Updated, March 2021
As technology has come to play an increasingly important role in the lives of all persons in the United States, in the conduct of business, in the functioning of government, in the fostering of communication, in the conduct of commerce, and in the provision of education, its impact upon the lives of the more than 50,000,000 individuals with disabilities in the United States has been comparable to its impact upon the remainder of the citizens of the United States. Any development in mainstream technology would have profound implications for individuals with disabilities in the United States.
(Findings and Purposes, Assistive Technology Act of 1998, Finding 3)
The Assistive Technology Act was first passed by Congress and signed by the President as the Technology-Related Assistance Act of 1988. It’s often called the Tech Act for short and has been reauthorized in 1994, 1998, and 2004.
The Tech Act is intended to promote people’s awareness of, and access to, assistive technology (AT) devices and services. The Act seeks to provide AT to persons with disabilities, so they can more fully participate in education, employment, and daily activities on a level playing field with other members of their communities. The Act covers people with disabilities of all ages, all disabilities, in all environments (early intervention, K-12, post-secondary, vocational rehabilitation, community living, aging services, etc.).
The Assistive Technology Act of 2004 defines an assistive technology device in the following way:
…any item, piece of equipment, or product system, whether acquired commercially, modified, or customized, that is used to increase, maintain, or improve functional capabilities of individuals with disabilities. (29 U.S.C. Sec 2202(2))
AT devices can be “low tech,” “medium tech,” or “high tech”–as the examples below show.
An assistive technology service is defined as:
…any service that directly assists an individual with a disability in the selection, acquisition, or use of an assistive technology device.
Examples of AT services–taken from the law itself–include:
An evaluation of the AT needs of an individual, including a functional evaluation of how AT would help the individual
Purchasing, leasing, or otherwise providing an AT device
Selecting, designing, fitting, customizing, adapting, applying, maintaining, repairing, replacing, or donating an AT device
Coordinating and using therapies, such as occupational therapy or physical therapy, with AT devices under an educational plan or rehabilitative plan
Training or technical assistance for an individual with a disability, or his or her family members, guardians, advocates, or authorized representatives
Training or technical assistance for educational or rehabilitation professionals, manufacturers of AT devices, employers, providers of training and employment services, and others who help individuals with disabilities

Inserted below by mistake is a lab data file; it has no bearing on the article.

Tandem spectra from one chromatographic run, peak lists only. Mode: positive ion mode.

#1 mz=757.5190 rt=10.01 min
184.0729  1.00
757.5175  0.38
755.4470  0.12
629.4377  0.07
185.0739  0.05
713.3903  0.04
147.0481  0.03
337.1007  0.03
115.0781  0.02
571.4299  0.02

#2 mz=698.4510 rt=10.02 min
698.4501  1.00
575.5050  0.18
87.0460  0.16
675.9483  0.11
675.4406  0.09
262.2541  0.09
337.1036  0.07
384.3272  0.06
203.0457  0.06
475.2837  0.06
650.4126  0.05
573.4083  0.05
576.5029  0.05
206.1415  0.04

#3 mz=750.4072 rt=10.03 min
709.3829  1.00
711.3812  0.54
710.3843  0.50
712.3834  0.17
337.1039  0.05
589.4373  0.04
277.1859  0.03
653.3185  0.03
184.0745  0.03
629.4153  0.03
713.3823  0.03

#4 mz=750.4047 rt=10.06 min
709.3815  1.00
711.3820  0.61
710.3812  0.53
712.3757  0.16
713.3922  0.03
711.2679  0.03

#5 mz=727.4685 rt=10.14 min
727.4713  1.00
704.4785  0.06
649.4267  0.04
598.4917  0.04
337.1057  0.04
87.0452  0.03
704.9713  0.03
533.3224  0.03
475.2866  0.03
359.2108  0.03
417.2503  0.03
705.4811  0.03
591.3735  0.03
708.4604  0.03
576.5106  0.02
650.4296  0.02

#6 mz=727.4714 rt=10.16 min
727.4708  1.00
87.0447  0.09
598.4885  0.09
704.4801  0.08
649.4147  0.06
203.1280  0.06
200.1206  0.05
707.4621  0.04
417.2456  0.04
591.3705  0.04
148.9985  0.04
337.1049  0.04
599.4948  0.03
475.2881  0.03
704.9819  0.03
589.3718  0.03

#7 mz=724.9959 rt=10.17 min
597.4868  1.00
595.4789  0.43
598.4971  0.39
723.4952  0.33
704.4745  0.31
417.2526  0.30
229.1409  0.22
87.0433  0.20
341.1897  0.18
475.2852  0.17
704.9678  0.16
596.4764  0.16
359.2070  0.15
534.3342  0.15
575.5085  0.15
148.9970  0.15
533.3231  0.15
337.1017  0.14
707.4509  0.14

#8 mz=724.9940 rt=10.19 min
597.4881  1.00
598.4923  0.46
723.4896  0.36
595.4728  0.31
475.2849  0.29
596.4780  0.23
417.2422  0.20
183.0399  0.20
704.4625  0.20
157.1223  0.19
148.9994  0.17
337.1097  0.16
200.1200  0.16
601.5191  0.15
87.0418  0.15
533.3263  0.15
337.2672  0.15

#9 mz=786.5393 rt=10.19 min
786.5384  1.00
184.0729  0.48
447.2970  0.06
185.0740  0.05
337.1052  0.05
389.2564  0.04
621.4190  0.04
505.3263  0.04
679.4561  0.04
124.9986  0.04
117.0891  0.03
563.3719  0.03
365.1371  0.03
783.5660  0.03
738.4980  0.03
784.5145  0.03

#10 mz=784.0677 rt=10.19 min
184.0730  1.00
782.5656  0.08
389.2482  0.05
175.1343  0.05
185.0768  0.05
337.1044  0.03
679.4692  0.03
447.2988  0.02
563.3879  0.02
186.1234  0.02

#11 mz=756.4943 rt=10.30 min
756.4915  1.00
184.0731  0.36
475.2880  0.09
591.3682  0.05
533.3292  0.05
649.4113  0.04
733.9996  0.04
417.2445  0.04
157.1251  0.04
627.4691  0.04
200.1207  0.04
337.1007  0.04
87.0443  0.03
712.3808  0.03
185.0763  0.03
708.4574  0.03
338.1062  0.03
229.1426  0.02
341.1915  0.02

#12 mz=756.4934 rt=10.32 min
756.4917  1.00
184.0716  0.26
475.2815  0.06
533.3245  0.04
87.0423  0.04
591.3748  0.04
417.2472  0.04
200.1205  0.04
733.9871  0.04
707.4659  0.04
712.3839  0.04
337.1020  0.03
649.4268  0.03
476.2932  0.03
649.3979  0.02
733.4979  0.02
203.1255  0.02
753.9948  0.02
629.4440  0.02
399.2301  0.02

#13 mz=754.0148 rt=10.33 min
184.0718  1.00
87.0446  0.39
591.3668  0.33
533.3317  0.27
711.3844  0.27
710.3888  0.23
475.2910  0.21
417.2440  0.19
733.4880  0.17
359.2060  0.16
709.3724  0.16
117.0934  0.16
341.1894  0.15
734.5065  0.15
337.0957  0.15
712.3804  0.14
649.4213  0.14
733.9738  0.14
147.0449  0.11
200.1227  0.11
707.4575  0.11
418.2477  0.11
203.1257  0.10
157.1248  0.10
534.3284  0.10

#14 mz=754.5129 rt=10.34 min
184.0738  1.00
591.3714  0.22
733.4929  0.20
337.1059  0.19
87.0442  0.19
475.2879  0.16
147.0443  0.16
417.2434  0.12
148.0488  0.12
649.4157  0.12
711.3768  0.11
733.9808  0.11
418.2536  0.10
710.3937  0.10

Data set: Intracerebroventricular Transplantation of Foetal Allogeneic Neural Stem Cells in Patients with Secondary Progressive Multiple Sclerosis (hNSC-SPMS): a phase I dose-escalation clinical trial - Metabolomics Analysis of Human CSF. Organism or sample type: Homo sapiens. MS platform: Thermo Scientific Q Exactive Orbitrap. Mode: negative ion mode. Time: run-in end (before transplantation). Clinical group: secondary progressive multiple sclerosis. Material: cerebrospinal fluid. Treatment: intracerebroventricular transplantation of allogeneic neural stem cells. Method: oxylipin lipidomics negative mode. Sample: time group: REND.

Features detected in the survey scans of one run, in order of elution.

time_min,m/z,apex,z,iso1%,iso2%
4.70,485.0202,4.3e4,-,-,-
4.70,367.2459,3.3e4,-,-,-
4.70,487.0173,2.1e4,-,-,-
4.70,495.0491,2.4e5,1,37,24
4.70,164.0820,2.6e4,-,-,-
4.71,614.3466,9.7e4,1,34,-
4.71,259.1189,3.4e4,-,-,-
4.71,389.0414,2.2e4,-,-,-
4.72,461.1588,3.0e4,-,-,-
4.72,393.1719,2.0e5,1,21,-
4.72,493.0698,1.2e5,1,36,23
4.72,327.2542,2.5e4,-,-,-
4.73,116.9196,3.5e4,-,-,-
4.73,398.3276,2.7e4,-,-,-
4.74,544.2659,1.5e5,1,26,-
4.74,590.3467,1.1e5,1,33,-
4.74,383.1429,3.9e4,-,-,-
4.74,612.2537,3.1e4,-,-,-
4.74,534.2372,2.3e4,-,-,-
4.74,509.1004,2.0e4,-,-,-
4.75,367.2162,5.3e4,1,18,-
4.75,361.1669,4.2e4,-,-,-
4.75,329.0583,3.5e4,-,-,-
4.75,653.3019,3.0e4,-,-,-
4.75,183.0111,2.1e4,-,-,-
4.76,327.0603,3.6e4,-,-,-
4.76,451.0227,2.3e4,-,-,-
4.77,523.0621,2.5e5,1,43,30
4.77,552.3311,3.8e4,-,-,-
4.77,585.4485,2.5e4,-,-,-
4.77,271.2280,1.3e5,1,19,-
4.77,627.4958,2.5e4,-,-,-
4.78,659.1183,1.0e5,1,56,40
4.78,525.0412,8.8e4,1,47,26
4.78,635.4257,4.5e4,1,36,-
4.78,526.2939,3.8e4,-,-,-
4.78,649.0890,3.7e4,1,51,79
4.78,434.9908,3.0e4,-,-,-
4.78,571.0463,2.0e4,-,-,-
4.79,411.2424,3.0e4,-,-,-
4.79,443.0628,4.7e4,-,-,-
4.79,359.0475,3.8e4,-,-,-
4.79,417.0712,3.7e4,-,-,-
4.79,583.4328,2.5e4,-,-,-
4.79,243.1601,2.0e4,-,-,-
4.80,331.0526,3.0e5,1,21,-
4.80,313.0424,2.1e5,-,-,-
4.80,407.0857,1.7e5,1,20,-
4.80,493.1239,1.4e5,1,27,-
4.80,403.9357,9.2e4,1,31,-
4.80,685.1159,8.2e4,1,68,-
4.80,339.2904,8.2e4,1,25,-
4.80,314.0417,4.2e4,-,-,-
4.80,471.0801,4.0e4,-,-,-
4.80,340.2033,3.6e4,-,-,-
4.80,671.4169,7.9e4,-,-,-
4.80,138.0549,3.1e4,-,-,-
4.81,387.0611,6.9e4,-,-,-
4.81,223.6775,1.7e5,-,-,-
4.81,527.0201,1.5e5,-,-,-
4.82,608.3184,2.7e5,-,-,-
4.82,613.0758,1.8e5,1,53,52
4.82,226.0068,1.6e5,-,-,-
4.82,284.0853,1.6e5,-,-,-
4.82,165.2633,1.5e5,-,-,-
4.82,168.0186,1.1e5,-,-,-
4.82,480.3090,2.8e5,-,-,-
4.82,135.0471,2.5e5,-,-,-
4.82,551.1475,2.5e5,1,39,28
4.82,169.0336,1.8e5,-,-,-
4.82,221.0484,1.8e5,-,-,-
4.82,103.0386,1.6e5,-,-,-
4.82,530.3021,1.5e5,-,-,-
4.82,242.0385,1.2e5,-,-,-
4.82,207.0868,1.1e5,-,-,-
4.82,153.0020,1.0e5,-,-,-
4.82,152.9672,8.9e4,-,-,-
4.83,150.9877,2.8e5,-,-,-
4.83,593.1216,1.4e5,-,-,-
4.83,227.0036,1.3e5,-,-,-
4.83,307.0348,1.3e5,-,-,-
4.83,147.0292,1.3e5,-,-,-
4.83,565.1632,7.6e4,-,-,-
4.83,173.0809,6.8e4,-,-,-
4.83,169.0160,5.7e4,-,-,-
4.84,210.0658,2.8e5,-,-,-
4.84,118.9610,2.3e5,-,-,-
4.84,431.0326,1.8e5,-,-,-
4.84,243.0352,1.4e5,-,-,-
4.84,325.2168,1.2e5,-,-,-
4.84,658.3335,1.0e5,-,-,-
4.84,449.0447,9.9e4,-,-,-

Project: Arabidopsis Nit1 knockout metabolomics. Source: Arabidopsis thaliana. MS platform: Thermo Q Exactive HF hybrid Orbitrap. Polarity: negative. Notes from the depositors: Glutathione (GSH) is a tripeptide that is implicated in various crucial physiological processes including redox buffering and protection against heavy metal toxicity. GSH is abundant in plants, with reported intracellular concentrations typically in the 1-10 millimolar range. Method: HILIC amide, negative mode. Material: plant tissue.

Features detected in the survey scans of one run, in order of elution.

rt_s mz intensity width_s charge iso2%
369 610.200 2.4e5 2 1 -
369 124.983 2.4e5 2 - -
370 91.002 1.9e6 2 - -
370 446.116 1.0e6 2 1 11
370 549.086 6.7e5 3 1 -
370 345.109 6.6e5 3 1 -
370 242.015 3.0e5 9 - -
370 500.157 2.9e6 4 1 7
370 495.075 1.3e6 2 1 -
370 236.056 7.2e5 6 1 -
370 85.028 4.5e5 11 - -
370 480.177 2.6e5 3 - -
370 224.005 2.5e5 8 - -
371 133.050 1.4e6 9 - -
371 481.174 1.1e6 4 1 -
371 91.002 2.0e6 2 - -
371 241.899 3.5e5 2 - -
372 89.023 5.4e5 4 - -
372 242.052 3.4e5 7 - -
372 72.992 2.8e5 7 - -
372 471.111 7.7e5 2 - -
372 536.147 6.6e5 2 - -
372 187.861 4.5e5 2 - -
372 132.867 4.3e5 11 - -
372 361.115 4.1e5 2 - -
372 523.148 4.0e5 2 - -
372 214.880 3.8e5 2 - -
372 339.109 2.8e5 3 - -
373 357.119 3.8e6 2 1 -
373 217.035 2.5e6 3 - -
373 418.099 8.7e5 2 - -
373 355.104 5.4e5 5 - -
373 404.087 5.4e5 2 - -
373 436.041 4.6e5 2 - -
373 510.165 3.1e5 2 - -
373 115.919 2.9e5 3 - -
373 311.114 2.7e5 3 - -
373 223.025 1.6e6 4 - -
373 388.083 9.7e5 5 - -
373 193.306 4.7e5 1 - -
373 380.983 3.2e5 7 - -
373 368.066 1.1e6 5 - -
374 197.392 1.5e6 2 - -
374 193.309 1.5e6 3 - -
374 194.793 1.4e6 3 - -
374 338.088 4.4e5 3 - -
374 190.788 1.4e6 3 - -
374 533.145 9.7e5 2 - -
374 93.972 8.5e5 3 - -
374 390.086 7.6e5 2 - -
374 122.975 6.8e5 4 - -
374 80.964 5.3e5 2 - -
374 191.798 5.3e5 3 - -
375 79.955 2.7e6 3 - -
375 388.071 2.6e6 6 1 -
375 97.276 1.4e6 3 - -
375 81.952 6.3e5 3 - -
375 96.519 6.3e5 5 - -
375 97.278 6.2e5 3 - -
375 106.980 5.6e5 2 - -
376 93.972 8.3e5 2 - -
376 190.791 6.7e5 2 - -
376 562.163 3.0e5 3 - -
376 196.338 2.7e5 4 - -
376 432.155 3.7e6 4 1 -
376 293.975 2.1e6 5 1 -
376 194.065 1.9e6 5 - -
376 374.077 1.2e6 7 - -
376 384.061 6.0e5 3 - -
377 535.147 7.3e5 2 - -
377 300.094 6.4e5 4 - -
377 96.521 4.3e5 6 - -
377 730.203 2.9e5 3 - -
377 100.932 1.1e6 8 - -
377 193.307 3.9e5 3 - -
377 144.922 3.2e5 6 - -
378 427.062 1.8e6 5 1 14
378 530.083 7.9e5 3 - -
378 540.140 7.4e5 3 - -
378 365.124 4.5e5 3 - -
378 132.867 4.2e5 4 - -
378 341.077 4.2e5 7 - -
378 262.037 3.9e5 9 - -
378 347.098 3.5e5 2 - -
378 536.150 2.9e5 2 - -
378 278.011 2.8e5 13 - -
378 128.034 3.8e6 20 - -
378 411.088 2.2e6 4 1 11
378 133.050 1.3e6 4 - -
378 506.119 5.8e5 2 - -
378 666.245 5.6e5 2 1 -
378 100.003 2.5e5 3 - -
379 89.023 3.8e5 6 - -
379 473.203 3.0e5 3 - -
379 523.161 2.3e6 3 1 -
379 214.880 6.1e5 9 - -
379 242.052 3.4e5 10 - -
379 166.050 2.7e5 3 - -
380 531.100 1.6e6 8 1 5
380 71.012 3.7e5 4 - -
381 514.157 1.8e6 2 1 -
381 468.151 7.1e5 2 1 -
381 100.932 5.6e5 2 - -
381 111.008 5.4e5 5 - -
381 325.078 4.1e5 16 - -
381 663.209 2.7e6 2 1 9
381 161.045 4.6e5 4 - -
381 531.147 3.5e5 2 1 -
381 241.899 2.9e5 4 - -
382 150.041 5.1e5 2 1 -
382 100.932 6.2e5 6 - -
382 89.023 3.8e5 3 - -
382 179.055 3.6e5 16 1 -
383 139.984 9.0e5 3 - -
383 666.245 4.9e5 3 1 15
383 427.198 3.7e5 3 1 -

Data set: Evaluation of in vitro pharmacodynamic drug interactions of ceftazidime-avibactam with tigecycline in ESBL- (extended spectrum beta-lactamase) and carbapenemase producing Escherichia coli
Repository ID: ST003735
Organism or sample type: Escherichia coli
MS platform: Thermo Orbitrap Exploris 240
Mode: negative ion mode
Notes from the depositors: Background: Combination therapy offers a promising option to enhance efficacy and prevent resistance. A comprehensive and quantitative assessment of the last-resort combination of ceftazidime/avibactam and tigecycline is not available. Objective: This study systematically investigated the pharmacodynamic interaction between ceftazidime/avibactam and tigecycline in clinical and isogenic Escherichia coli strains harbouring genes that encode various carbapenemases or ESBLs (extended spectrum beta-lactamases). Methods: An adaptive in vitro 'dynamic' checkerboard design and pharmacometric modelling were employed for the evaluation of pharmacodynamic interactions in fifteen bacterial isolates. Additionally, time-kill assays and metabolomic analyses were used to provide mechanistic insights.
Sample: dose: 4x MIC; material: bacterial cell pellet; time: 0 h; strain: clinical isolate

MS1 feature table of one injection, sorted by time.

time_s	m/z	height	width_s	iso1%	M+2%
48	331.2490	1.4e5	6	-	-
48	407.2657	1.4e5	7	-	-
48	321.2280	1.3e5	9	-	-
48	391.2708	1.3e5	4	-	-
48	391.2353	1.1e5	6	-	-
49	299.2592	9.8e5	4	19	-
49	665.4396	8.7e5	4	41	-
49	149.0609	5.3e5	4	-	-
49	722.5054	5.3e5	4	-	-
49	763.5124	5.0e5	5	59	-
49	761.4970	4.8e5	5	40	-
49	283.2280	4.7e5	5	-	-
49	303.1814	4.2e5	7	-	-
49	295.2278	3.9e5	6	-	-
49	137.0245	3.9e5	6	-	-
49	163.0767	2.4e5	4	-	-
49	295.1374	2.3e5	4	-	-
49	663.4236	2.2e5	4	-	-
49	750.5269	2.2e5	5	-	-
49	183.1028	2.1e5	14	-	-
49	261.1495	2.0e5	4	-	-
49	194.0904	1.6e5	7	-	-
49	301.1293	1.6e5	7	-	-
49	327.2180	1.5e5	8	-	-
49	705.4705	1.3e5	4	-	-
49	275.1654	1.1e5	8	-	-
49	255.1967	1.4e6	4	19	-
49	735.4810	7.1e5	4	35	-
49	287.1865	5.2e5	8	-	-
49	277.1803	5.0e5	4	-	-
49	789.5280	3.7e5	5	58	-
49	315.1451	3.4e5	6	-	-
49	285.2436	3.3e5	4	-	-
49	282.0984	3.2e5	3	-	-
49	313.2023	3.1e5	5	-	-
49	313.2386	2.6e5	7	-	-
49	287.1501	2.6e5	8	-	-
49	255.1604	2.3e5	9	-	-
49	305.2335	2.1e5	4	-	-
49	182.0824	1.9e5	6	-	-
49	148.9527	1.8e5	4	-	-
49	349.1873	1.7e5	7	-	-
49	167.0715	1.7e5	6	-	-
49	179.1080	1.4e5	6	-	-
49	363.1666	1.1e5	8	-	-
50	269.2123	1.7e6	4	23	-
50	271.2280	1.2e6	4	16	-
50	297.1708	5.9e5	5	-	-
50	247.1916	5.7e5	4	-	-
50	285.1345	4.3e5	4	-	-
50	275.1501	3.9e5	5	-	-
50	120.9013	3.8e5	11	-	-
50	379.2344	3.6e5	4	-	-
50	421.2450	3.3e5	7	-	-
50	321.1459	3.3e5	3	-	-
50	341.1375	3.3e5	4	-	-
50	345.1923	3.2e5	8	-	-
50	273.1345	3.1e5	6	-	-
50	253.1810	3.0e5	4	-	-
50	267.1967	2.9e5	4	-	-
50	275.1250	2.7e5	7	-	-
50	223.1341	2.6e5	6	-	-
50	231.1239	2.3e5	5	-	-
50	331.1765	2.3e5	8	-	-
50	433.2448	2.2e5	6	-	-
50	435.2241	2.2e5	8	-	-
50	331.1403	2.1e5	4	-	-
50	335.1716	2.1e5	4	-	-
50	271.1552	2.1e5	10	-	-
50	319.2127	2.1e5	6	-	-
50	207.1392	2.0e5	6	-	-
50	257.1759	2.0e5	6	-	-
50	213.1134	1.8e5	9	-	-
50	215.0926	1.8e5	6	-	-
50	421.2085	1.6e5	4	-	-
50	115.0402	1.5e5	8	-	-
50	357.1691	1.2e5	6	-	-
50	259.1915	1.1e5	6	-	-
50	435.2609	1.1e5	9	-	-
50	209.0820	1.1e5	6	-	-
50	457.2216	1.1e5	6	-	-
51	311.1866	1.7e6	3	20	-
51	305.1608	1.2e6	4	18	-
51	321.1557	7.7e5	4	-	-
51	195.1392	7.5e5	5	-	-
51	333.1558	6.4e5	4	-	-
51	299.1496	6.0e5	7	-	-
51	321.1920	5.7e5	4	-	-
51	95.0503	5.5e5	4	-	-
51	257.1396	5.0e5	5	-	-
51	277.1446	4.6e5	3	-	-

A service that expands access to technology, including email and Internet, to persons with disabilities.
Under the law, each U.S. state and territory receives a grant to fund an Assistive Technology Act Project (ATAP). These projects provide services to persons with disabilities for their entire life span, as well as to their families or guardians, service providers, and agencies and other entities that are involved in providing services such as education and employment to persons with disabilities.
How do you find your state’s AT project? Visit the National Assistive Technology Act Technical Assistance and Training (AT3) Center, select the directory for State AT Programs (Step 1) and then specify your state (Step 2).
The statute of the Tech Act is the bill that was passed by Congress into law and signed by the President. As mentioned above, the most recent reauthorization took place in 2004 as Public Law 108-364. Officially, this last reauthorization of the Act is called The Improving Access to Assistive Technology for Individuals with Disabilities Act of 2004. You can find a copy of the statute online:
AT Act Frequently Asked Questions
Assistive Technology Services Flowchart (PDF)
How do you access information about and acquire assistive technology devices for yourself, family members, or clients to enhance life, work, and play?
Listed in alphabetical order…
AccessIT: The National Center on Accessible Information Technology in Education | https://www.washington.edu/doit/programs/accessit
Assistive Technology for Kids with Learning Disabilities | https://www.readingrockets.org/article/assistive-technology-kids-learning-disabilities-overview
Assistive Technology Industry Association | https://www.atia.org/
Center for Inclusive Technology and Education Systems | https://cites.cast.org/
Connect Module on Assistive Technology | https://connectmodules.dec-sped.org/connect-modules/learners/module-5/
IRIS Center | 2 training modules on AT: An overview and all about Bookshare, which provides books in digitized formats to individuals who have print disabilities
https://iris.peabody.vanderbilt.edu/resources/iris-resource-locator/ (look under “Assistive Technology”)
National Center on Accessible Educational Materials (AEM) | https://aem.cast.org/
RehabTool | http://www.rehabtool.com/at.html
Disability Rights Network of Pennsylvania. (2008). Assistive technology for persons with disabilities: An overview. No longer available online.
SOURCE ARTICLE: Center for Parent Information & Resources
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